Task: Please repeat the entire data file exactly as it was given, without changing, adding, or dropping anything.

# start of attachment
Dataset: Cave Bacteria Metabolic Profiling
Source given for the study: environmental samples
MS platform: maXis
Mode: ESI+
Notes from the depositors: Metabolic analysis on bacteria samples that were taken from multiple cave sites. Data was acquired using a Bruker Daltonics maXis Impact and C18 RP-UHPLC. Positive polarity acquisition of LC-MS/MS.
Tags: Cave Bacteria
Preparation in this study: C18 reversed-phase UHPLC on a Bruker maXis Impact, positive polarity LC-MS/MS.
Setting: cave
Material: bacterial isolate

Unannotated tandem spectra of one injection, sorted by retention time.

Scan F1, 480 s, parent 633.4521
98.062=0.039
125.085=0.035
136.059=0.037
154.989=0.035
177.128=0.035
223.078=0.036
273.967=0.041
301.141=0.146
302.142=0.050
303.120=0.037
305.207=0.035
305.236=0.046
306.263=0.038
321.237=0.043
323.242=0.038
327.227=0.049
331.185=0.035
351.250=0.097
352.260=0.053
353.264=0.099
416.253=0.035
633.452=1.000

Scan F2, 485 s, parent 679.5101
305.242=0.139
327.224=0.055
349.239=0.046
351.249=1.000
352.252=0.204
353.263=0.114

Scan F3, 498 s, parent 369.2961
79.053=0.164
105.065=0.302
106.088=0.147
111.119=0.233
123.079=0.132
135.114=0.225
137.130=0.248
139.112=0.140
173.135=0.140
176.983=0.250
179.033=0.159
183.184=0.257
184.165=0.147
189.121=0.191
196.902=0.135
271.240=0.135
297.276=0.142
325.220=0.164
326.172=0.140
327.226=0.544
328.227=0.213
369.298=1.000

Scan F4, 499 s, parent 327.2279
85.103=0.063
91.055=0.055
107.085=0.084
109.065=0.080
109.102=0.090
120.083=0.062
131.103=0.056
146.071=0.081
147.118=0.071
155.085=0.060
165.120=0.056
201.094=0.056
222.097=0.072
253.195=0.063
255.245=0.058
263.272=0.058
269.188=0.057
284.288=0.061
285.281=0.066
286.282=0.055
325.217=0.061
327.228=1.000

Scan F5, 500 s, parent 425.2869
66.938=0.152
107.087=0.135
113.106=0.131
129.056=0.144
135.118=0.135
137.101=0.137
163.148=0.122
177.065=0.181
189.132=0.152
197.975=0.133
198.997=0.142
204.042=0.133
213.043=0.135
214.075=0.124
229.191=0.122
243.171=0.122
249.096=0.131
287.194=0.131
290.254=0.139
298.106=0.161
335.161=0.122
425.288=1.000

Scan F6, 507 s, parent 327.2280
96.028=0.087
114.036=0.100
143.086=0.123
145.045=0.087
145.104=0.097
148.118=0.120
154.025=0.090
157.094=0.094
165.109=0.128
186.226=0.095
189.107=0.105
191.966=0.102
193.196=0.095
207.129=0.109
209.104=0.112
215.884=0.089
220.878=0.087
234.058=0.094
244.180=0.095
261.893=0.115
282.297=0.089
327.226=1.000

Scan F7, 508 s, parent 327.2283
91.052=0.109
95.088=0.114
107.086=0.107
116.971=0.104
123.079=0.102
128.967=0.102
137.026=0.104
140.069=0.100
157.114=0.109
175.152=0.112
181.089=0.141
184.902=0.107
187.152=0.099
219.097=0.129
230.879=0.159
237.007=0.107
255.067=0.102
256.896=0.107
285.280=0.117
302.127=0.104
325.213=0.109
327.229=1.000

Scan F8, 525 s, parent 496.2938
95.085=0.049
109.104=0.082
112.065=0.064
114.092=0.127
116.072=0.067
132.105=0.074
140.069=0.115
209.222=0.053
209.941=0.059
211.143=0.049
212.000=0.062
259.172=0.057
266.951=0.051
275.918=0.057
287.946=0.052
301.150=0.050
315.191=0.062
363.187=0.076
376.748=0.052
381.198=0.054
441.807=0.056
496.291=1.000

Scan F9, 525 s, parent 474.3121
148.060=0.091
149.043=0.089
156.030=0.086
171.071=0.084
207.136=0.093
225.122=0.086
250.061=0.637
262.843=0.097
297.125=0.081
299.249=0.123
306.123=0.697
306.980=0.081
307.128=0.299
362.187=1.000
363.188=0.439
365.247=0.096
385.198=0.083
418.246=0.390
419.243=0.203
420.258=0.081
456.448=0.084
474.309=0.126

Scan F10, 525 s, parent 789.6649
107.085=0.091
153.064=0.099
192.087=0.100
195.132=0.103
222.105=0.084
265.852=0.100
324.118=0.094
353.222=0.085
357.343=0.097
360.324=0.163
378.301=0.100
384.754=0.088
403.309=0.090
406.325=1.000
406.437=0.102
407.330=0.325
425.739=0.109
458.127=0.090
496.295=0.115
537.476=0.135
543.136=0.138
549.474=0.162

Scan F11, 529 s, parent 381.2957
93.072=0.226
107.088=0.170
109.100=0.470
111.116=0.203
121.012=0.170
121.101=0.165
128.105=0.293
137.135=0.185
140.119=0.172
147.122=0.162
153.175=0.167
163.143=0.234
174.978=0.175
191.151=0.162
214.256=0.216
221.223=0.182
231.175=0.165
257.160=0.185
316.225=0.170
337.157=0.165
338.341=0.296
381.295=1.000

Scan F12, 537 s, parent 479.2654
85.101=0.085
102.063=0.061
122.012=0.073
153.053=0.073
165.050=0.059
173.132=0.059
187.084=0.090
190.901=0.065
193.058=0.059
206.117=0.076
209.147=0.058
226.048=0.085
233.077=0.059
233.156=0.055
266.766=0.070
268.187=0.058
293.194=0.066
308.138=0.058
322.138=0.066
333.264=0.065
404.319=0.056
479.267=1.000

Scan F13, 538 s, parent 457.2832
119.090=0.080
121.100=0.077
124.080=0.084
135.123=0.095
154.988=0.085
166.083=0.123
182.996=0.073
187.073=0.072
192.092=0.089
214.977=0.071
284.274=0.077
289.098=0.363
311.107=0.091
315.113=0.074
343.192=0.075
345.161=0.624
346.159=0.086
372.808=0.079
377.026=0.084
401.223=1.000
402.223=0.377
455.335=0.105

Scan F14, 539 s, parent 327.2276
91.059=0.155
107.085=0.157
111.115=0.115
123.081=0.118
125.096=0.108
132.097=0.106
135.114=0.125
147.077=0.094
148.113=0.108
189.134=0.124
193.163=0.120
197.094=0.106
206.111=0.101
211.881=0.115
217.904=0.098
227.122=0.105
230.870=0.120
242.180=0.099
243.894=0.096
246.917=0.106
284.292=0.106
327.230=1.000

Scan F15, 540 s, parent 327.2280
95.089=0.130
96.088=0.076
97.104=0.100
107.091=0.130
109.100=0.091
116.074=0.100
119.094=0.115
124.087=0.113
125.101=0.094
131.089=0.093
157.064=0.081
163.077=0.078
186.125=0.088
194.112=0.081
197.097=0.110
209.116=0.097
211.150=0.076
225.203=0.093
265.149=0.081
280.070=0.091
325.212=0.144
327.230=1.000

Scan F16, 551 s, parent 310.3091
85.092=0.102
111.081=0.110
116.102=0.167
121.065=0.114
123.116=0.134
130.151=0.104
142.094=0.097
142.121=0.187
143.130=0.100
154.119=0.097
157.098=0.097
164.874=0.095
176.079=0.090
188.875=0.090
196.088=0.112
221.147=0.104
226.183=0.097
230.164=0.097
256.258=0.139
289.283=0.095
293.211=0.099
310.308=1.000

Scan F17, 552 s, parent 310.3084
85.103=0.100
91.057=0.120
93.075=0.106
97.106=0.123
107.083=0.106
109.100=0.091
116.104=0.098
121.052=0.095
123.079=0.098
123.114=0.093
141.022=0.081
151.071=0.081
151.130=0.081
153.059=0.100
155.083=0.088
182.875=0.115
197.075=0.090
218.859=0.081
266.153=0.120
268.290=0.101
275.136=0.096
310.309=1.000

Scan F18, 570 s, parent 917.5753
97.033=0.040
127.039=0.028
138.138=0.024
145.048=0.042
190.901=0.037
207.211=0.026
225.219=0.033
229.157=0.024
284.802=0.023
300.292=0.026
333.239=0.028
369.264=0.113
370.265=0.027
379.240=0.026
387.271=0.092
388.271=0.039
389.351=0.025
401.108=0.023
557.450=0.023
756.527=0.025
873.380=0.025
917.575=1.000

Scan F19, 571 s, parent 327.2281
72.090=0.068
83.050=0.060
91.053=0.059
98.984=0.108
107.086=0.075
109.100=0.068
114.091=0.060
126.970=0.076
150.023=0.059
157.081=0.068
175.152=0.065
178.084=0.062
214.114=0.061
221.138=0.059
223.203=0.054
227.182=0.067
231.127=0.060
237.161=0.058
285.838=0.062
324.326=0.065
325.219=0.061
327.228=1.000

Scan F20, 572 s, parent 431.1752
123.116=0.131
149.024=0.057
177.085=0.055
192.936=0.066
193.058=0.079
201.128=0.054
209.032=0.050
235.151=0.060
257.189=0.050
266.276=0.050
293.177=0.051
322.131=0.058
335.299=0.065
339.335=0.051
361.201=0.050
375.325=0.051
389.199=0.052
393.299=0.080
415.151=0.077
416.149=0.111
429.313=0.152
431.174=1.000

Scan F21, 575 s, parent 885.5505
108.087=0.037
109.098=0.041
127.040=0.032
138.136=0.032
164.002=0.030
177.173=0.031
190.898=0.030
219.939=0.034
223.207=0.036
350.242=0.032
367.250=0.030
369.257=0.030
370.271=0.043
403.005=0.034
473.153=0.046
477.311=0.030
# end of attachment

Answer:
Dataset: Cave Bacteria Metabolic Profiling
Source given for the study: environmental samples
MS platform: maXis
Mode: ESI+
Notes from the depositors: Metabolic analysis on bacteria samples that were taken from multiple cave sites. Data was acquired using a Bruker Daltonics maXis Impact and C18 RP-UHPLC. Positive polarity acquisition of LC-MS/MS.
Tags: Cave Bacteria
Preparation in this study: C18 reversed-phase UHPLC on a Bruker maXis Impact, positive polarity LC-MS/MS.
Setting: cave
Material: bacterial isolate

Unannotated tandem spectra of one injection, sorted by retention time.

Scan F1, 480 s, parent 633.4521
98.062=0.039
125.085=0.035
136.059=0.037
154.989=0.035
177.128=0.035
223.078=0.036
273.967=0.041
301.141=0.146
302.142=0.050
303.120=0.037
305.207=0.035
305.236=0.046
306.263=0.038
321.237=0.043
323.242=0.038
327.227=0.049
331.185=0.035
351.250=0.097
352.260=0.053
353.264=0.099
416.253=0.035
633.452=1.000

Scan F2, 485 s, parent 679.5101
305.242=0.139
327.224=0.055
349.239=0.046
351.249=1.000
352.252=0.204
353.263=0.114

Scan F3, 498 s, parent 369.2961
79.053=0.164
105.065=0.302
106.088=0.147
111.119=0.233
123.079=0.132
135.114=0.225
137.130=0.248
139.112=0.140
173.135=0.140
176.983=0.250
179.033=0.159
183.184=0.257
184.165=0.147
189.121=0.191
196.902=0.135
271.240=0.135
297.276=0.142
325.220=0.164
326.172=0.140
327.226=0.544
328.227=0.213
369.298=1.000

Scan F4, 499 s, parent 327.2279
85.103=0.063
91.055=0.055
107.085=0.084
109.065=0.080
109.102=0.090
120.083=0.062
131.103=0.056
146.071=0.081
147.118=0.071
155.085=0.060
165.120=0.056
201.094=0.056
222.097=0.072
253.195=0.063
255.245=0.058
263.272=0.058
269.188=0.057
284.288=0.061
285.281=0.066
286.282=0.055
325.217=0.061
327.228=1.000

Scan F5, 500 s, parent 425.2869
66.938=0.152
107.087=0.135
113.106=0.131
129.056=0.144
135.118=0.135
137.101=0.137
163.148=0.122
177.065=0.181
189.132=0.152
197.975=0.133
198.997=0.142
204.042=0.133
213.043=0.135
214.075=0.124
229.191=0.122
243.171=0.122
249.096=0.131
287.194=0.131
290.254=0.139
298.106=0.161
335.161=0.122
425.288=1.000

Scan F6, 507 s, parent 327.2280
96.028=0.087
114.036=0.100
143.086=0.123
145.045=0.087
145.104=0.097
148.118=0.120
154.025=0.090
157.094=0.094
165.109=0.128
186.226=0.095
189.107=0.105
191.966=0.102
193.196=0.095
207.129=0.109
209.104=0.112
215.884=0.089
220.878=0.087
234.058=0.094
244.180=0.095
261.893=0.115
282.297=0.089
327.226=1.000

Scan F7, 508 s, parent 327.2283
91.052=0.109
95.088=0.114
107.086=0.107
116.971=0.104
123.079=0.102
128.967=0.102
137.026=0.104
140.069=0.100
157.114=0.109
175.152=0.112
181.089=0.141
184.902=0.107
187.152=0.099
219.097=0.129
230.879=0.159
237.007=0.107
255.067=0.102
256.896=0.107
285.280=0.117
302.127=0.104
325.213=0.109
327.229=1.000

Scan F8, 525 s, parent 496.2938
95.085=0.049
109.104=0.082
112.065=0.064
114.092=0.127
116.072=0.067
132.105=0.074
140.069=0.115
209.222=0.053
209.941=0.059
211.143=0.049
212.000=0.062
259.172=0.057
266.951=0.051
275.918=0.057
287.946=0.052
301.150=0.050
315.191=0.062
363.187=0.076
376.748=0.052
381.198=0.054
441.807=0.056
496.291=1.000

Scan F9, 525 s, parent 474.3121
148.060=0.091
149.043=0.089
156.030=0.086
171.071=0.084
207.136=0.093
225.122=0.086
250.061=0.637
262.843=0.097
297.125=0.081
299.249=0.123
306.123=0.697
306.980=0.081
307.128=0.299
362.187=1.000
363.188=0.439
365.247=0.096
385.198=0.083
418.246=0.390
419.243=0.203
420.258=0.081
456.448=0.084
474.309=0.126

Scan F10, 525 s, parent 789.6649
107.085=0.091
153.064=0.099
192.087=0.100
195.132=0.103
222.105=0.084
265.852=0.100
324.118=0.094
353.222=0.085
357.343=0.097
360.324=0.163
378.301=0.100
384.754=0.088
403.309=0.090
406.325=1.000
406.437=0.102
407.330=0.325
425.739=0.109
458.127=0.090
496.295=0.115
537.476=0.135
543.136=0.138
549.474=0.162

Scan F11, 529 s, parent 381.2957
93.072=0.226
107.088=0.170
109.100=0.470
111.116=0.203
121.012=0.170
121.101=0.165
128.105=0.293
137.135=0.185
140.119=0.172
147.122=0.162
153.175=0.167
163.143=0.234
174.978=0.175
191.151=0.162
214.256=0.216
221.223=0.182
231.175=0.165
257.160=0.185
316.225=0.170
337.157=0.165
338.341=0.296
381.295=1.000

Scan F12, 537 s, parent 479.2654
85.101=0.085
102.063=0.061
122.012=0.073
153.053=0.073
165.050=0.059
173.132=0.059
187.084=0.090
190.901=0.065
193.058=0.059
206.117=0.076
209.147=0.058
226.048=0.085
233.077=0.059
233.156=0.055
266.766=0.070
268.187=0.058
293.194=0.066
308.138=0.058
322.138=0.066
333.264=0.065
404.319=0.056
479.267=1.000

Scan F13, 538 s, parent 457.2832
119.090=0.080
121.100=0.077
124.080=0.084
135.123=0.095
154.988=0.085
166.083=0.123
182.996=0.073
187.073=0.072
192.092=0.089
214.977=0.071
284.274=0.077
289.098=0.363
311.107=0.091
315.113=0.074
343.192=0.075
345.161=0.624
346.159=0.086
372.808=0.079
377.026=0.084
401.223=1.000
402.223=0.377
455.335=0.105

Scan F14, 539 s, parent 327.2276
91.059=0.155
107.085=0.157
111.115=0.115
123.081=0.118
125.096=0.108
132.097=0.106
135.114=0.125
147.077=0.094
148.113=0.108
189.134=0.124
193.163=0.120
197.094=0.106
206.111=0.101
211.881=0.115
217.904=0.098
227.122=0.105
230.870=0.120
242.180=0.099
243.894=0.096
246.917=0.106
284.292=0.106
327.230=1.000

Scan F15, 540 s, parent 327.2280
95.089=0.130
96.088=0.076
97.104=0.100
107.091=0.130
109.100=0.091
116.074=0.100
119.094=0.115
124.087=0.113
125.101=0.094
131.089=0.093
157.064=0.081
163.077=0.078
186.125=0.088
194.112=0.081
197.097=0.110
209.116=0.097
211.150=0.076
225.203=0.093
265.149=0.081
280.070=0.091
325.212=0.144
327.230=1.000

Scan F16, 551 s, parent 310.3091
85.092=0.102
111.081=0.110
116.102=0.167
121.065=0.114
123.116=0.134
130.151=0.104
142.094=0.097
142.121=0.187
143.130=0.100
154.119=0.097
157.098=0.097
164.874=0.095
176.079=0.090
188.875=0.090
196.088=0.112
221.147=0.104
226.183=0.097
230.164=0.097
256.258=0.139
289.283=0.095
293.211=0.099
310.308=1.000

Scan F17, 552 s, parent 310.3084
85.103=0.100
91.057=0.120
93.075=0.106
97.106=0.123
107.083=0.106
109.100=0.091
116.104=0.098
121.052=0.095
123.079=0.098
123.114=0.093
141.022=0.081
151.071=0.081
151.130=0.081
153.059=0.100
155.083=0.088
182.875=0.115
197.075=0.090
218.859=0.081
266.153=0.120
268.290=0.101
275.136=0.096
310.309=1.000

Scan F18, 570 s, parent 917.5753
97.033=0.040
127.039=0.028
138.138=0.024
145.048=0.042
190.901=0.037
207.211=0.026
225.219=0.033
229.157=0.024
284.802=0.023
300.292=0.026
333.239=0.028
369.264=0.113
370.265=0.027
379.240=0.026
387.271=0.092
388.271=0.039
389.351=0.025
401.108=0.023
557.450=0.023
756.527=0.025
873.380=0.025
917.575=1.000

Scan F19, 571 s, parent 327.2281
72.090=0.068
83.050=0.060
91.053=0.059
98.984=0.108
107.086=0.075
109.100=0.068
114.091=0.060
126.970=0.076
150.023=0.059
157.081=0.068
175.152=0.065
178.084=0.062
214.114=0.061
221.138=0.059
223.203=0.054
227.182=0.067
231.127=0.060
237.161=0.058
285.838=0.062
324.326=0.065
325.219=0.061
327.228=1.000

Scan F20, 572 s, parent 431.1752
123.116=0.131
149.024=0.057
177.085=0.055
192.936=0.066
193.058=0.079
201.128=0.054
209.032=0.050
235.151=0.060
257.189=0.050
266.276=0.050
293.177=0.051
322.131=0.058
335.299=0.065
339.335=0.051
361.201=0.050
375.325=0.051
389.199=0.052
393.299=0.080
415.151=0.077
416.149=0.111
429.313=0.152
431.174=1.000

Scan F21, 575 s, parent 885.5505
108.087=0.037
109.098=0.041
127.040=0.032
138.136=0.032
164.002=0.030
177.173=0.031
190.898=0.030
219.939=0.034
223.207=0.036
350.242=0.032
367.250=0.030
369.257=0.030
370.271=0.043
403.005=0.034
473.153=0.046
477.311=0.030